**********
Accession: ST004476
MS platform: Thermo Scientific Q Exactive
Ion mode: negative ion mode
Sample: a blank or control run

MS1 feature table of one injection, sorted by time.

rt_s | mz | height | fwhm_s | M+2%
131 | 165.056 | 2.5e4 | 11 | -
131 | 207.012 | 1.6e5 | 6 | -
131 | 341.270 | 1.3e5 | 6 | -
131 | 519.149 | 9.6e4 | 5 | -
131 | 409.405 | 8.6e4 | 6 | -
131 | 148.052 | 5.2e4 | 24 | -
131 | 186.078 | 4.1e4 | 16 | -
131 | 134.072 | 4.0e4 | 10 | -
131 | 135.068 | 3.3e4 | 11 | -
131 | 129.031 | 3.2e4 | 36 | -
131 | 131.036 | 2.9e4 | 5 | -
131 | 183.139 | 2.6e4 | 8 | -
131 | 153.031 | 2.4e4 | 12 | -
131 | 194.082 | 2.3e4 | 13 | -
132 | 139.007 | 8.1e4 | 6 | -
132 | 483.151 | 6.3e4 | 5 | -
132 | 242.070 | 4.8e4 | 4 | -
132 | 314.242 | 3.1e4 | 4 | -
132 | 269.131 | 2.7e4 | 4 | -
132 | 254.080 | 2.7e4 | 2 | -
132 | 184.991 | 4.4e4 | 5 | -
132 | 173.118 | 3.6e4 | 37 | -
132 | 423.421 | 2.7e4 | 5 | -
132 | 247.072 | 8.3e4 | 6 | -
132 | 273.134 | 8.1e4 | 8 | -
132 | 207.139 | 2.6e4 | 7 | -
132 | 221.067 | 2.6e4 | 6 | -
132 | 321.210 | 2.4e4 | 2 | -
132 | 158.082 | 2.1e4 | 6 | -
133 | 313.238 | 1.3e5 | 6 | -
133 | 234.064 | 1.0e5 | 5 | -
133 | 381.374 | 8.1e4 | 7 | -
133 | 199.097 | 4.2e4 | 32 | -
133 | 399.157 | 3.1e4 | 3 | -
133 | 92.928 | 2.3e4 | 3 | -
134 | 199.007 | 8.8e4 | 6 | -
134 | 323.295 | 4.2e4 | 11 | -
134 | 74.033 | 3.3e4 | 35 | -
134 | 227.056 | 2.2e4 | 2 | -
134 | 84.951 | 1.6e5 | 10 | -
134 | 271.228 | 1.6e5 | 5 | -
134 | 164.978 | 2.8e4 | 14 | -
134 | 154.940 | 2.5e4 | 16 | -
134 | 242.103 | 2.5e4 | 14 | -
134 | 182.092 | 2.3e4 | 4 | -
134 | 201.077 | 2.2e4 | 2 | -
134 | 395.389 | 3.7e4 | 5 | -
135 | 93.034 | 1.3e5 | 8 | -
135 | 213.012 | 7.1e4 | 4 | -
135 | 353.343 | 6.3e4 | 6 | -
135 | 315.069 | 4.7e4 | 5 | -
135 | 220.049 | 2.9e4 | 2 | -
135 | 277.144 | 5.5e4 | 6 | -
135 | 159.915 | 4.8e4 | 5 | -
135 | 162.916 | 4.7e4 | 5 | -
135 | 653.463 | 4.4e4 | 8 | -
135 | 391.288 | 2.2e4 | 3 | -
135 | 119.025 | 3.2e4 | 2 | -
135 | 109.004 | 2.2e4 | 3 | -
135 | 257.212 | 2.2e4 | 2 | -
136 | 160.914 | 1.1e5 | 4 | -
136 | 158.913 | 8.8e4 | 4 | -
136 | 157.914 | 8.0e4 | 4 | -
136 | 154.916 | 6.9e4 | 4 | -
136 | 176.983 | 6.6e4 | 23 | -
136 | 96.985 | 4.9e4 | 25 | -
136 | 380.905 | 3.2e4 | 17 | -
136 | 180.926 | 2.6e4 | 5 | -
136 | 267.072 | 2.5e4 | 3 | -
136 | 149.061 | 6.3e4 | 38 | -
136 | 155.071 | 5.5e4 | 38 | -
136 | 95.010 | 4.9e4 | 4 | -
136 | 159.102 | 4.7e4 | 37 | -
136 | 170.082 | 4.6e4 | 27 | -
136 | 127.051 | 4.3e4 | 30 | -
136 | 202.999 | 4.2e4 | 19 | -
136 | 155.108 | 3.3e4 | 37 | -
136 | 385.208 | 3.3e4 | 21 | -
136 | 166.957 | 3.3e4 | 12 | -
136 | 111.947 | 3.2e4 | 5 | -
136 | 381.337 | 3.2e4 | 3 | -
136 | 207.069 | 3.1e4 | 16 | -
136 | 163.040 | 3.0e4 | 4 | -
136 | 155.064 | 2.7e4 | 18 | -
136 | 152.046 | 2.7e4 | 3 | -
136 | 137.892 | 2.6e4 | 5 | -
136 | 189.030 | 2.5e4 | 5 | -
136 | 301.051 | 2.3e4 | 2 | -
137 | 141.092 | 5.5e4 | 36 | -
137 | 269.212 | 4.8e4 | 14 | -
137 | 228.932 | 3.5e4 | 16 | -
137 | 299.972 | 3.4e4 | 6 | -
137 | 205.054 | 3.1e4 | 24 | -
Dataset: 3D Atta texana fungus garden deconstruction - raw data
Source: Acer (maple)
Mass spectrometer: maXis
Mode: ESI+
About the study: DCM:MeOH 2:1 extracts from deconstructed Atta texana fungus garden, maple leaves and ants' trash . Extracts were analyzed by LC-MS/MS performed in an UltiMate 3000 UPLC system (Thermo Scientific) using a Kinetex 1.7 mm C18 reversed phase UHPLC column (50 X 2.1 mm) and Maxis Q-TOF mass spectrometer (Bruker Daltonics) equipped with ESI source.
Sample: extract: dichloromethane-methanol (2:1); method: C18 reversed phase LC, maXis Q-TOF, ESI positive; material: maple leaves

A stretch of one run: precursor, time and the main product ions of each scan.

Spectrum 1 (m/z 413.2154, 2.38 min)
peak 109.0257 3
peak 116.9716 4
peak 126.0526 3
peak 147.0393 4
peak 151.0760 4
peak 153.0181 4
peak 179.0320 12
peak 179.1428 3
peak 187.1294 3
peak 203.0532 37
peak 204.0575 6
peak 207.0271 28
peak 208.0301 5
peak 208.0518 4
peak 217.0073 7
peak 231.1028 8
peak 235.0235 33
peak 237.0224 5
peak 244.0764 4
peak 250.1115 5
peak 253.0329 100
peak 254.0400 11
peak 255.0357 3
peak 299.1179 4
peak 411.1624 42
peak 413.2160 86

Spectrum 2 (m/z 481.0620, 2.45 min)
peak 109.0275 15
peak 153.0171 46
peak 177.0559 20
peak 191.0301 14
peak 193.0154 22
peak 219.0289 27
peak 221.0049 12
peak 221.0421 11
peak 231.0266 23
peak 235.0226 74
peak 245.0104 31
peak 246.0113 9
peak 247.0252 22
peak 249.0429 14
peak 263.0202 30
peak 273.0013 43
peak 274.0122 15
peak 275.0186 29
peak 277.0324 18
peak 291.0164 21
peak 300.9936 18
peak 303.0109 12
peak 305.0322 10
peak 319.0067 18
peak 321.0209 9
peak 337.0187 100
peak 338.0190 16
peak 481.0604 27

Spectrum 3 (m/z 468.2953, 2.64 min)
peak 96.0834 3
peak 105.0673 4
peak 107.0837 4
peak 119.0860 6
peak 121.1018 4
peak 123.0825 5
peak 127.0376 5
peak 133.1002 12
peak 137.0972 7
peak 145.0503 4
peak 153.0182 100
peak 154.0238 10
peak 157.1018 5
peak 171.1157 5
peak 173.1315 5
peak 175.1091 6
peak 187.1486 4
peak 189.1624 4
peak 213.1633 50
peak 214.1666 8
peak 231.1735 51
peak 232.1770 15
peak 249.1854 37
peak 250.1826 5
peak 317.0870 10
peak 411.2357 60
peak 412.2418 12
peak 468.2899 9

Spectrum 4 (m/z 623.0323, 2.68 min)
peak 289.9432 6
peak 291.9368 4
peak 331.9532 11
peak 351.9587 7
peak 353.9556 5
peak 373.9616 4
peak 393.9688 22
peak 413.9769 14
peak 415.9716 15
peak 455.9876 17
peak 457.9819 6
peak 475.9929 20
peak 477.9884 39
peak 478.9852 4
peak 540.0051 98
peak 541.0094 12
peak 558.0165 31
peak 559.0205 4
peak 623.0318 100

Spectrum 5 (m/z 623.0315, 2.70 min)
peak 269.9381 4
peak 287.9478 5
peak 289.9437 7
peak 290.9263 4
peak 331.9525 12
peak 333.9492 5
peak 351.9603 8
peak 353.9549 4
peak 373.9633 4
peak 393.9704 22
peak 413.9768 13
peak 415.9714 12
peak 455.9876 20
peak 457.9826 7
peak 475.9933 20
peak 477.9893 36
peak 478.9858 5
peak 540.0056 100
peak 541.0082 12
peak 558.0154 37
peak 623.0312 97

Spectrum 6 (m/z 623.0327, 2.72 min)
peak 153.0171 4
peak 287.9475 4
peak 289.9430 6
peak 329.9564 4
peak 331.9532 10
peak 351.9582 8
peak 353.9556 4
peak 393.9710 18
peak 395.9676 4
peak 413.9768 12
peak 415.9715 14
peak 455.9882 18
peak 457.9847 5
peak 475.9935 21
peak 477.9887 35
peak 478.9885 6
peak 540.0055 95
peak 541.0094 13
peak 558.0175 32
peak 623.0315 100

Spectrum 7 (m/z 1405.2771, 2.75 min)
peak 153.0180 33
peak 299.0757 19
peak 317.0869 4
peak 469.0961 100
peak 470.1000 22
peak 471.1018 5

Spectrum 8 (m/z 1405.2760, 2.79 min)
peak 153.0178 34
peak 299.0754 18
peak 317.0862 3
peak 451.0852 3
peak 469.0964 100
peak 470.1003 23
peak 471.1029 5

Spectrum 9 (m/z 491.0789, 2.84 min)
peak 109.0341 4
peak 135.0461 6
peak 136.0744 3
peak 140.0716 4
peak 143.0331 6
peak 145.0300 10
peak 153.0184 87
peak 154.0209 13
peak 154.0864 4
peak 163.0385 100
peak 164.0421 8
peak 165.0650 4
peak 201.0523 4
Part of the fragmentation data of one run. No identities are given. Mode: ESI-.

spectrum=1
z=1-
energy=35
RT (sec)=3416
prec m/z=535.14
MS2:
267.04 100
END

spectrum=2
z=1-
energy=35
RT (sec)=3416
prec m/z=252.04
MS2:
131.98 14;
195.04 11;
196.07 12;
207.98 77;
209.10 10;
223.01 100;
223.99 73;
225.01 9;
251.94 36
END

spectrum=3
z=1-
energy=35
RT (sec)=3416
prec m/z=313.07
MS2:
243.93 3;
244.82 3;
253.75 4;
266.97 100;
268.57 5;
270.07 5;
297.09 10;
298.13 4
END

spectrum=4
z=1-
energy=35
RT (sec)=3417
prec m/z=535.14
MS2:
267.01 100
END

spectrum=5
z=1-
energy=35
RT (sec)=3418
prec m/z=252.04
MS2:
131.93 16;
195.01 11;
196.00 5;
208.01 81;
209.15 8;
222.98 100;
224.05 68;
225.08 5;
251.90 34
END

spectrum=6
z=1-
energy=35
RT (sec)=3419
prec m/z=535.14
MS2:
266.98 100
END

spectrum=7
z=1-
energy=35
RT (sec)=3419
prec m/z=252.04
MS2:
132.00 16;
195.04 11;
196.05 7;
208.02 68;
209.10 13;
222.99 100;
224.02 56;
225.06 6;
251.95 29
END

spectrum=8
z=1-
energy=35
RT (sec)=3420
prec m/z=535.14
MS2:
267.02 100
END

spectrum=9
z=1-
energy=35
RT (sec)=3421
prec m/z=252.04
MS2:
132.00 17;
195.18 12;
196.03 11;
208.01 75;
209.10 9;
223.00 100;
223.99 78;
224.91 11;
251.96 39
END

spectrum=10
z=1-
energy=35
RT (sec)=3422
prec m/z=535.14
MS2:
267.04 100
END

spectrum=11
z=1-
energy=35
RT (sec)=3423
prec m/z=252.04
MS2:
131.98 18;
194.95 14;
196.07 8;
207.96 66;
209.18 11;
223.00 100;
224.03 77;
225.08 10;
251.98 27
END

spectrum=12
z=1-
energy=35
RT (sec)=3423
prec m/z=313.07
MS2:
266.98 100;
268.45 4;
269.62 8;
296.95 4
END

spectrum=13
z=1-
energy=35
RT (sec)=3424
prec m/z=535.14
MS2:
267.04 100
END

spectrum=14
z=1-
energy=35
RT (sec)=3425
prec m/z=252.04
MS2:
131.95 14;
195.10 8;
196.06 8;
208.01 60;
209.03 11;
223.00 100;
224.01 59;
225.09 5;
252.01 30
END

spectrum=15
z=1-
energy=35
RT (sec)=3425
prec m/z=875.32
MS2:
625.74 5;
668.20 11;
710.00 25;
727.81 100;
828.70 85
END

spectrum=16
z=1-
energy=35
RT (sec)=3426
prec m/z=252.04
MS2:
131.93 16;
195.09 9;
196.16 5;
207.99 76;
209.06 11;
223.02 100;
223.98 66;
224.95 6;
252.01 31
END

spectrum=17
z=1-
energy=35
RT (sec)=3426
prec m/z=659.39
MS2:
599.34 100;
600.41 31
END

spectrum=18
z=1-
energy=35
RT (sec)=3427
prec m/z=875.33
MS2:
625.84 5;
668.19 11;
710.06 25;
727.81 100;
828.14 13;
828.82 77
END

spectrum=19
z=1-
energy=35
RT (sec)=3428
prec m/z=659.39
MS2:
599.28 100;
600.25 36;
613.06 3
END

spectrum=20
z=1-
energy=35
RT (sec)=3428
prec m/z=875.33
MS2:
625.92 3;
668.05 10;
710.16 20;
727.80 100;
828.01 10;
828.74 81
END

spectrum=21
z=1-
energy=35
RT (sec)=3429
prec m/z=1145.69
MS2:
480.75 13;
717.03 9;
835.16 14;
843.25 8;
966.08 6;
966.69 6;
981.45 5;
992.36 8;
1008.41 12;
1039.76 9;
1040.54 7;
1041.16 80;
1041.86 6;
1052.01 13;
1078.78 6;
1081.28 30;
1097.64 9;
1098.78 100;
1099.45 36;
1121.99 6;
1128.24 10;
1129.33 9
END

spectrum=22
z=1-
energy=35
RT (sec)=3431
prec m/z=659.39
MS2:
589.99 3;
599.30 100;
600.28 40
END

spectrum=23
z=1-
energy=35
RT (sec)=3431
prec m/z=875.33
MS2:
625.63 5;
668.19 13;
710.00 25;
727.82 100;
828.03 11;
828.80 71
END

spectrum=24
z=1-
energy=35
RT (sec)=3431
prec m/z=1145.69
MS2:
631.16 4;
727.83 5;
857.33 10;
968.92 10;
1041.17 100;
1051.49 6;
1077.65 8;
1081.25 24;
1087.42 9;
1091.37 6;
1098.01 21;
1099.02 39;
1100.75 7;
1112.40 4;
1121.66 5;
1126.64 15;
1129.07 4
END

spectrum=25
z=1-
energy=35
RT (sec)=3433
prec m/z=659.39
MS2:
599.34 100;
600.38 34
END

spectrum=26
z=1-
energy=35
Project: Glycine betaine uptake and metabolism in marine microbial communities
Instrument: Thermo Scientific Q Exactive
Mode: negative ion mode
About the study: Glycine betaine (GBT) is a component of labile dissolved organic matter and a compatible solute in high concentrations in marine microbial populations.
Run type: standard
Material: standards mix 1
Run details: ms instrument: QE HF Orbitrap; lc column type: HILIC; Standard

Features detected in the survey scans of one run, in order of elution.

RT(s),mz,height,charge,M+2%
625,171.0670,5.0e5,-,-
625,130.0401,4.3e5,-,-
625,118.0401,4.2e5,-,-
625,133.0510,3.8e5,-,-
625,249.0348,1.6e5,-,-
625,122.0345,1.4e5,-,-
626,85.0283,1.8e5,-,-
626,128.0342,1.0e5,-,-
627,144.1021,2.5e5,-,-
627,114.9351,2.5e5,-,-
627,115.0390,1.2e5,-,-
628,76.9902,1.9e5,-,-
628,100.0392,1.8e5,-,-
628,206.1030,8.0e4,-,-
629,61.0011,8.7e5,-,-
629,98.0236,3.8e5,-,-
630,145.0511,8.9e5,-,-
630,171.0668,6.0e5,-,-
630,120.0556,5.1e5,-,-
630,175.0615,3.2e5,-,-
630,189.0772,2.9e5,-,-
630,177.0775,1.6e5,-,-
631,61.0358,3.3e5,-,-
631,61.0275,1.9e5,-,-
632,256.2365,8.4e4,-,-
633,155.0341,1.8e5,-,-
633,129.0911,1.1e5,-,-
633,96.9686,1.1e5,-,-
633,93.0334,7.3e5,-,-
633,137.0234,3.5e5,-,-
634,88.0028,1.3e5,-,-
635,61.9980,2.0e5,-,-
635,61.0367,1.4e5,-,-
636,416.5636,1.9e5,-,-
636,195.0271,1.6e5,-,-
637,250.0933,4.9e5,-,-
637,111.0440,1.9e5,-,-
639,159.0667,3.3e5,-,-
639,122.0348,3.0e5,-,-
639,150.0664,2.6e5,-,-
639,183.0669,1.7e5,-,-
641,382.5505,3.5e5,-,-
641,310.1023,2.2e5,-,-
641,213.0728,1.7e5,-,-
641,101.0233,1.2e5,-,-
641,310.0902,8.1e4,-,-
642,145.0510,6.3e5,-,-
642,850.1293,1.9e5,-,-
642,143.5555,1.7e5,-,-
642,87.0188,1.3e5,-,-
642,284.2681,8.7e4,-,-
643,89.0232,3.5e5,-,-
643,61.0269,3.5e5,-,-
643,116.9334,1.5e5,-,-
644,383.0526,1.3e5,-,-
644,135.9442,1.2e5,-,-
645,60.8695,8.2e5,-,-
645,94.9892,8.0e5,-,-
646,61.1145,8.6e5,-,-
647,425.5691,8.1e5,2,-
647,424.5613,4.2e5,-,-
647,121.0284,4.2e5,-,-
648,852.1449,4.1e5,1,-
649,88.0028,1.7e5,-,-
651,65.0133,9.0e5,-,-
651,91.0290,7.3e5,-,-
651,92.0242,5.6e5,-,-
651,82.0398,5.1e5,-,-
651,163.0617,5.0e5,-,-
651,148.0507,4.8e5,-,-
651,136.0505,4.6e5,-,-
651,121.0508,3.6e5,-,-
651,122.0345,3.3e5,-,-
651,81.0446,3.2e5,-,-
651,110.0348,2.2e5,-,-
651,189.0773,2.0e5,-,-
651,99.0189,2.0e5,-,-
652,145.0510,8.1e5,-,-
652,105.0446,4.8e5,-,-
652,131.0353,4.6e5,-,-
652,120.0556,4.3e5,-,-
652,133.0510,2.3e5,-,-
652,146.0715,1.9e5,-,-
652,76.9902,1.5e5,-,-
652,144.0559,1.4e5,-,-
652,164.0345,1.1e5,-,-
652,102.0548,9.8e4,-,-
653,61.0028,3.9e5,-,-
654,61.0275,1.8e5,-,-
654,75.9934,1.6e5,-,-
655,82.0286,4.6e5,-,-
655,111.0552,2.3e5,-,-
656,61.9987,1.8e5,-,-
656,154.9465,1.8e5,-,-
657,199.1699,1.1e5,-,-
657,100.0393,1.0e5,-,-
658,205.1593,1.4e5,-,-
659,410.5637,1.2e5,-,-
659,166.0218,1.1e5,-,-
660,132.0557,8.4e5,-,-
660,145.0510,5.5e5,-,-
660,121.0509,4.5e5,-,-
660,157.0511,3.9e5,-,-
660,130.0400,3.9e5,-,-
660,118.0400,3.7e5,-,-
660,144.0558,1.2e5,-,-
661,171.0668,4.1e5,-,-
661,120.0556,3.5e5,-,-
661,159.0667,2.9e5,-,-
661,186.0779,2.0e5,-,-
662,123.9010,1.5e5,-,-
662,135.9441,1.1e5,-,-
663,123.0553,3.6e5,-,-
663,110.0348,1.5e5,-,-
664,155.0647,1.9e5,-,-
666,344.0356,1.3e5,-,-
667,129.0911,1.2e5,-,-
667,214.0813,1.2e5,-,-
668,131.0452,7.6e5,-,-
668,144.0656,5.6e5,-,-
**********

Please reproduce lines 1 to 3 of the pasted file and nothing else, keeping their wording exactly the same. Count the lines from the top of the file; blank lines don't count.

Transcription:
Accession: ST004476
MS platform: Thermo Scientific Q Exactive
Ion mode: negative ion mode